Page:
Stacking clothes washer and dryer: we never would have included these on a wish list as new buyers; now we wouldn’t be without them.

These options came with Scoopy. We're glad to have 'em, but not sure we would pay to replace them if they became non-functional:

Automatic, in motion satellite dish: we definitely would not bother with the “in-motion” aspect of our automatic satellite, but probably would opt for the automatic rooftop satellite dish again. It means you have much less flexibility in campsites in wooded areas, but avoids a LOT of hassle and frustration, especially in wet weather.

A large, chest-style refrigerator/freezer in the basement: it can be used as either a refrigerator or a freezer, depending on where you set the temperature. We keep it full of white wine and other beverages, and vegetables when we have stocked up for travels in remote locations or visited a farmer‘s market. It’s a real convenience, but would we pay to replace it? I’m not sure.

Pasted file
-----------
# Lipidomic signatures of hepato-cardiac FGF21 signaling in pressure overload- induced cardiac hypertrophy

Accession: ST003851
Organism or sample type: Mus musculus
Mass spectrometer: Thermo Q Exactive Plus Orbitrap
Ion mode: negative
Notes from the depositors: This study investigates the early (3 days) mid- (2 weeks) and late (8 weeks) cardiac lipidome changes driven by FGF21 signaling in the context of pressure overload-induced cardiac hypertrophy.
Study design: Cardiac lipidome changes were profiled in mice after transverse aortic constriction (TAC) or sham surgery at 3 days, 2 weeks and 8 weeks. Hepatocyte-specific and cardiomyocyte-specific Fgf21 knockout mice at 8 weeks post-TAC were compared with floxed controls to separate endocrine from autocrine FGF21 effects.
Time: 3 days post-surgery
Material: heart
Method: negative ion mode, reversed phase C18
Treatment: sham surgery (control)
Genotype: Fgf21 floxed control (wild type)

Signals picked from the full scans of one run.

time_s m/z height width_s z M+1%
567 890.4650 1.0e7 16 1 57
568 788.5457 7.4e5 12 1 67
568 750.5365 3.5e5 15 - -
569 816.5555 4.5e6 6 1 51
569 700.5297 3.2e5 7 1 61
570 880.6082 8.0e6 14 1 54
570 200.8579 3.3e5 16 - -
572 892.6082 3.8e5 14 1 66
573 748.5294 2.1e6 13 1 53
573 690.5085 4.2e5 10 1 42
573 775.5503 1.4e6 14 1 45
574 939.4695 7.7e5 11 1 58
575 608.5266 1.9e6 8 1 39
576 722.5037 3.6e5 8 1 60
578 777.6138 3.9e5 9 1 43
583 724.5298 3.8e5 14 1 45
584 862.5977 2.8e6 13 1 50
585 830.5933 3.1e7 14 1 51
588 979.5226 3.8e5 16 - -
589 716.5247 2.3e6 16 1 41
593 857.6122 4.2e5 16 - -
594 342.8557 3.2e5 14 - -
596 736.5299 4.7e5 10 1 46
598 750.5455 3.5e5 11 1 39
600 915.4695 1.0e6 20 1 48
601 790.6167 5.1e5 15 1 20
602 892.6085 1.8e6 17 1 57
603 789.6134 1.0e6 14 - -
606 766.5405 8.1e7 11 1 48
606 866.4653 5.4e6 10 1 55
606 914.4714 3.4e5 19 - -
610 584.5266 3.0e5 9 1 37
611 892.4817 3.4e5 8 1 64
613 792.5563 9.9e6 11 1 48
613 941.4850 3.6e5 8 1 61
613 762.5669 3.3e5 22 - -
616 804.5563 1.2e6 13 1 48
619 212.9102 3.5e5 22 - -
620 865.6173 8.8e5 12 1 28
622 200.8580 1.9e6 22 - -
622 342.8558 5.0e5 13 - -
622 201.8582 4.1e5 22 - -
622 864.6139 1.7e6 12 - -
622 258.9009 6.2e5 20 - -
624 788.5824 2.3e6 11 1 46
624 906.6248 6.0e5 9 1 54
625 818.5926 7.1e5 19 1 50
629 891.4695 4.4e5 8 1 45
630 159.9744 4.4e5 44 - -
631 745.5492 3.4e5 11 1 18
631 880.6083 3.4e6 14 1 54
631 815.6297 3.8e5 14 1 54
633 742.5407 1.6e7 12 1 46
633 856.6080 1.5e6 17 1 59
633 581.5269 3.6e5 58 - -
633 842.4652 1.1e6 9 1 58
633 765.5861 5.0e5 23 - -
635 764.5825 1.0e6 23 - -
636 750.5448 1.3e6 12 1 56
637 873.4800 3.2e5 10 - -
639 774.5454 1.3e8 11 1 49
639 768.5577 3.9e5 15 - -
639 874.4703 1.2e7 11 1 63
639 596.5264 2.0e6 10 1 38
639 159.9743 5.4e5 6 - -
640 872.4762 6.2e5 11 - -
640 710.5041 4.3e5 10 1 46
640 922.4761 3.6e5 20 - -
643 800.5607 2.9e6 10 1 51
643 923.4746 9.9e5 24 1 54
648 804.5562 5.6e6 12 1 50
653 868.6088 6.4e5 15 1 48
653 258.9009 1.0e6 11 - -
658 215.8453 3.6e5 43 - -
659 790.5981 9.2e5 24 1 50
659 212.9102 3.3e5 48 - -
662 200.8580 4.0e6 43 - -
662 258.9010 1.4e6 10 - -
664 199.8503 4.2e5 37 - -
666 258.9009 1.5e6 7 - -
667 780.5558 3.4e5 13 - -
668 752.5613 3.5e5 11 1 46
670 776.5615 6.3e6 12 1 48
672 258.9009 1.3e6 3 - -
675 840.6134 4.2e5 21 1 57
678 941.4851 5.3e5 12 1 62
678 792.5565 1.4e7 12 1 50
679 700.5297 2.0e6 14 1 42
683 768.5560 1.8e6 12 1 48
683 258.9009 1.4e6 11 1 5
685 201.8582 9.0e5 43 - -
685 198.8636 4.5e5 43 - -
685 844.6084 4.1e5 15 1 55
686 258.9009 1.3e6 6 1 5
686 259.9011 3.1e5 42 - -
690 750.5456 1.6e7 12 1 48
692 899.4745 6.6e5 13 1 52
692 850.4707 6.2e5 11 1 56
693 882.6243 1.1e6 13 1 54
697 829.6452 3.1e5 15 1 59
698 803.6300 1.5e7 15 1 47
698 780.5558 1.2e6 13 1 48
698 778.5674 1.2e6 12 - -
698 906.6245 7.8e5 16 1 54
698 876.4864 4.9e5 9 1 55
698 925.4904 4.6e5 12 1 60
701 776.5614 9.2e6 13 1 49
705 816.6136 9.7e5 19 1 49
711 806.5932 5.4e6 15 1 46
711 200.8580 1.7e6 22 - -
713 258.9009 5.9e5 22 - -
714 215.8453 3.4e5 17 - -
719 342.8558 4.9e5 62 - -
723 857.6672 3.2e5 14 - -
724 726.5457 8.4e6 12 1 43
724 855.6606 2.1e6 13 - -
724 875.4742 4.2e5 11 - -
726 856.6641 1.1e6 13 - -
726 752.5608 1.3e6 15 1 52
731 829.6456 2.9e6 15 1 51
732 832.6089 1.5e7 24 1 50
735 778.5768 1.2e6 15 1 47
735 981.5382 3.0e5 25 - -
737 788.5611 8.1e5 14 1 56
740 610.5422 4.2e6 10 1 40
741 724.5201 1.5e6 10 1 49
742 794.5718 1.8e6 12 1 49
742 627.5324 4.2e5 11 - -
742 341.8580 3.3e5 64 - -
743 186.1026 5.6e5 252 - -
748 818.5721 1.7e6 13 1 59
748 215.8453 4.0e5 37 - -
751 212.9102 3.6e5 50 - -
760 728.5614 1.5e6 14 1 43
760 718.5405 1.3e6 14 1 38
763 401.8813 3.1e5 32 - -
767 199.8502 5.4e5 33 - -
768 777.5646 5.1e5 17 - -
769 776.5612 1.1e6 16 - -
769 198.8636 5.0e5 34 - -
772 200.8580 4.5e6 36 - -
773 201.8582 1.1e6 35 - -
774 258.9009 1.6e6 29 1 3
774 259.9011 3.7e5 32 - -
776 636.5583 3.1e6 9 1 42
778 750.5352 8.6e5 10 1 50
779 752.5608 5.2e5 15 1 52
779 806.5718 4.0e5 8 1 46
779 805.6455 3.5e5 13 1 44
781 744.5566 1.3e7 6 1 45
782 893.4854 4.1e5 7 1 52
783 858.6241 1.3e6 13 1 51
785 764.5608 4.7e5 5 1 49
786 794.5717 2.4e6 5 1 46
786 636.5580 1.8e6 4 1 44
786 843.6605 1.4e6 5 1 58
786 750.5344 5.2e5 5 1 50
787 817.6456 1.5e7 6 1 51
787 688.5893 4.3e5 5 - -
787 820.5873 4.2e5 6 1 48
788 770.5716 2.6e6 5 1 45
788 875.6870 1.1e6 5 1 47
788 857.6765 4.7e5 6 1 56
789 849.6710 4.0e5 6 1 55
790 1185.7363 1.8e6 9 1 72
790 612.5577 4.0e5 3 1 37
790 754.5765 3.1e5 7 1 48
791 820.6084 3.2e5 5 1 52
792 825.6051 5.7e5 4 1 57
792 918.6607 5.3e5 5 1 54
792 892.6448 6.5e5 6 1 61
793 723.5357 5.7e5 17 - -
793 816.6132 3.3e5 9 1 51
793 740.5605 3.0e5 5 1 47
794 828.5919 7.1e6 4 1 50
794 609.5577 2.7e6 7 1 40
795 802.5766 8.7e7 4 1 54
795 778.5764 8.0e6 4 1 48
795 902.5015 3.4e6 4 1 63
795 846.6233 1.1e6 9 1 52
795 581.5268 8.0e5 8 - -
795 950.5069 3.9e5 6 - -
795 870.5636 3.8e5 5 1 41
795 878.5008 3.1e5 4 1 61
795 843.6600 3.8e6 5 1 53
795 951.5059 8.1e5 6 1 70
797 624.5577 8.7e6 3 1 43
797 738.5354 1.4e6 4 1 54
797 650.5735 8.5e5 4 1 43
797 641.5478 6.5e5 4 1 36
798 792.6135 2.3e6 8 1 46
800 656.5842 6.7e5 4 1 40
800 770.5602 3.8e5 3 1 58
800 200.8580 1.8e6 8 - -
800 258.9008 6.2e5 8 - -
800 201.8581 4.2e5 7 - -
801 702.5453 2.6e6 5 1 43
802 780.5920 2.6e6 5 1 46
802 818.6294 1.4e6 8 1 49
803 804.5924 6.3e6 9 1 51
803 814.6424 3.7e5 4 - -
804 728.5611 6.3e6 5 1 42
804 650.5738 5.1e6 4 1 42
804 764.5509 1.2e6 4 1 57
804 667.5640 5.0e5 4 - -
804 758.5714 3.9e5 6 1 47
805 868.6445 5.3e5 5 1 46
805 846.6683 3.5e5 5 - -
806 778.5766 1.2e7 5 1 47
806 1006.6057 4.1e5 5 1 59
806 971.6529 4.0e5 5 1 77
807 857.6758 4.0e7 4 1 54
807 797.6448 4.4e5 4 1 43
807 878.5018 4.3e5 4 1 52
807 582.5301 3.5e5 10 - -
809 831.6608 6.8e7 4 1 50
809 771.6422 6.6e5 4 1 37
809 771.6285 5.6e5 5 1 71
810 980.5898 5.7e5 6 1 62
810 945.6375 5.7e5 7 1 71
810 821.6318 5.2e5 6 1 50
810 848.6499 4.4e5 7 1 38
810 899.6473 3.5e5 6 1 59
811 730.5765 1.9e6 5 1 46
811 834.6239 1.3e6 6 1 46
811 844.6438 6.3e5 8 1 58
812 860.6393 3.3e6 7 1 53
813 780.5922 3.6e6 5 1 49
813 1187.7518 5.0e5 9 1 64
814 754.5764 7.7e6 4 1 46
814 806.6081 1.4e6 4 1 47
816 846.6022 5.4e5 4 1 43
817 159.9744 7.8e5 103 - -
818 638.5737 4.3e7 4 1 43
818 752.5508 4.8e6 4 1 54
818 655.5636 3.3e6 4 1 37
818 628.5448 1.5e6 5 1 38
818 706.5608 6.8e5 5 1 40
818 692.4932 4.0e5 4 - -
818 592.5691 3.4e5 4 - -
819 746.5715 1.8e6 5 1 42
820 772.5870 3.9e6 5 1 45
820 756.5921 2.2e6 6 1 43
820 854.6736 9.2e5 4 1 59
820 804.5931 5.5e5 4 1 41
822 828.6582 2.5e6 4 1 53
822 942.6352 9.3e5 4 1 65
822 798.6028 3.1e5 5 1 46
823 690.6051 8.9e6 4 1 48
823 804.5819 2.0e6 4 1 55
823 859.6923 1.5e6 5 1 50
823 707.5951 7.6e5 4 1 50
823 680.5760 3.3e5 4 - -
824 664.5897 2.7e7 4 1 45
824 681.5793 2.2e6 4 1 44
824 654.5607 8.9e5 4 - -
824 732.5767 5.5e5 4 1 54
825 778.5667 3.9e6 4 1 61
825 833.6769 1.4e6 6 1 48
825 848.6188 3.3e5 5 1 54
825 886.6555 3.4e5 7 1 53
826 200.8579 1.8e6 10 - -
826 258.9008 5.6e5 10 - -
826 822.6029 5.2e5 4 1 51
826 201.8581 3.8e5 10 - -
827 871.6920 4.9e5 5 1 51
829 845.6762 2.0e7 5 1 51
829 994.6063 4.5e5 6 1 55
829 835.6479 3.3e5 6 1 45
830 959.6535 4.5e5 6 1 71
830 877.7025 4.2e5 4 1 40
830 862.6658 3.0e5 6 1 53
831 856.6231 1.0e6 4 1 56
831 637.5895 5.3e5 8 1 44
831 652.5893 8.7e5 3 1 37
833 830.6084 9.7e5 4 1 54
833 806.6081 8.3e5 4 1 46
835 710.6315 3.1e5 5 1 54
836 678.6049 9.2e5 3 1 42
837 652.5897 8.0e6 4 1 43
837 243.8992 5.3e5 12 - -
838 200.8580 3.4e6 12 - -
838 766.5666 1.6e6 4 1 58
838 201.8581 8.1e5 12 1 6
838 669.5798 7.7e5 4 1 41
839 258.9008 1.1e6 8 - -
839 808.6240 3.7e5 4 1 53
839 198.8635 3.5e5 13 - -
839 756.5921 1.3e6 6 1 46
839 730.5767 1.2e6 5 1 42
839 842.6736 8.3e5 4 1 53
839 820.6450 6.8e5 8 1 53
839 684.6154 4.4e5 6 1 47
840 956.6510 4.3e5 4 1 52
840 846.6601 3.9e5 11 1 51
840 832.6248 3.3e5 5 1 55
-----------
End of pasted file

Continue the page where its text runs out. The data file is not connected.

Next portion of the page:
Electric power reel for the big, heavy, 50 amp electric cord: we appreciate the ease of a power reel, especially if the cord has been laying on muddy or sandy ground. We probably would pay to replace it if it broke (unlike the power hose reel, which broke twice - and we didn’t bother to replace it again).

Over the past six years, we have added several options:

Custom-made, snap on, exterior solar/privacy screens for the windshield, the front side windows, and the one side window that does not have a window awning. Motorhomes should not be without them! This is our number one most cost-effective purchase. Buy them early in your travels.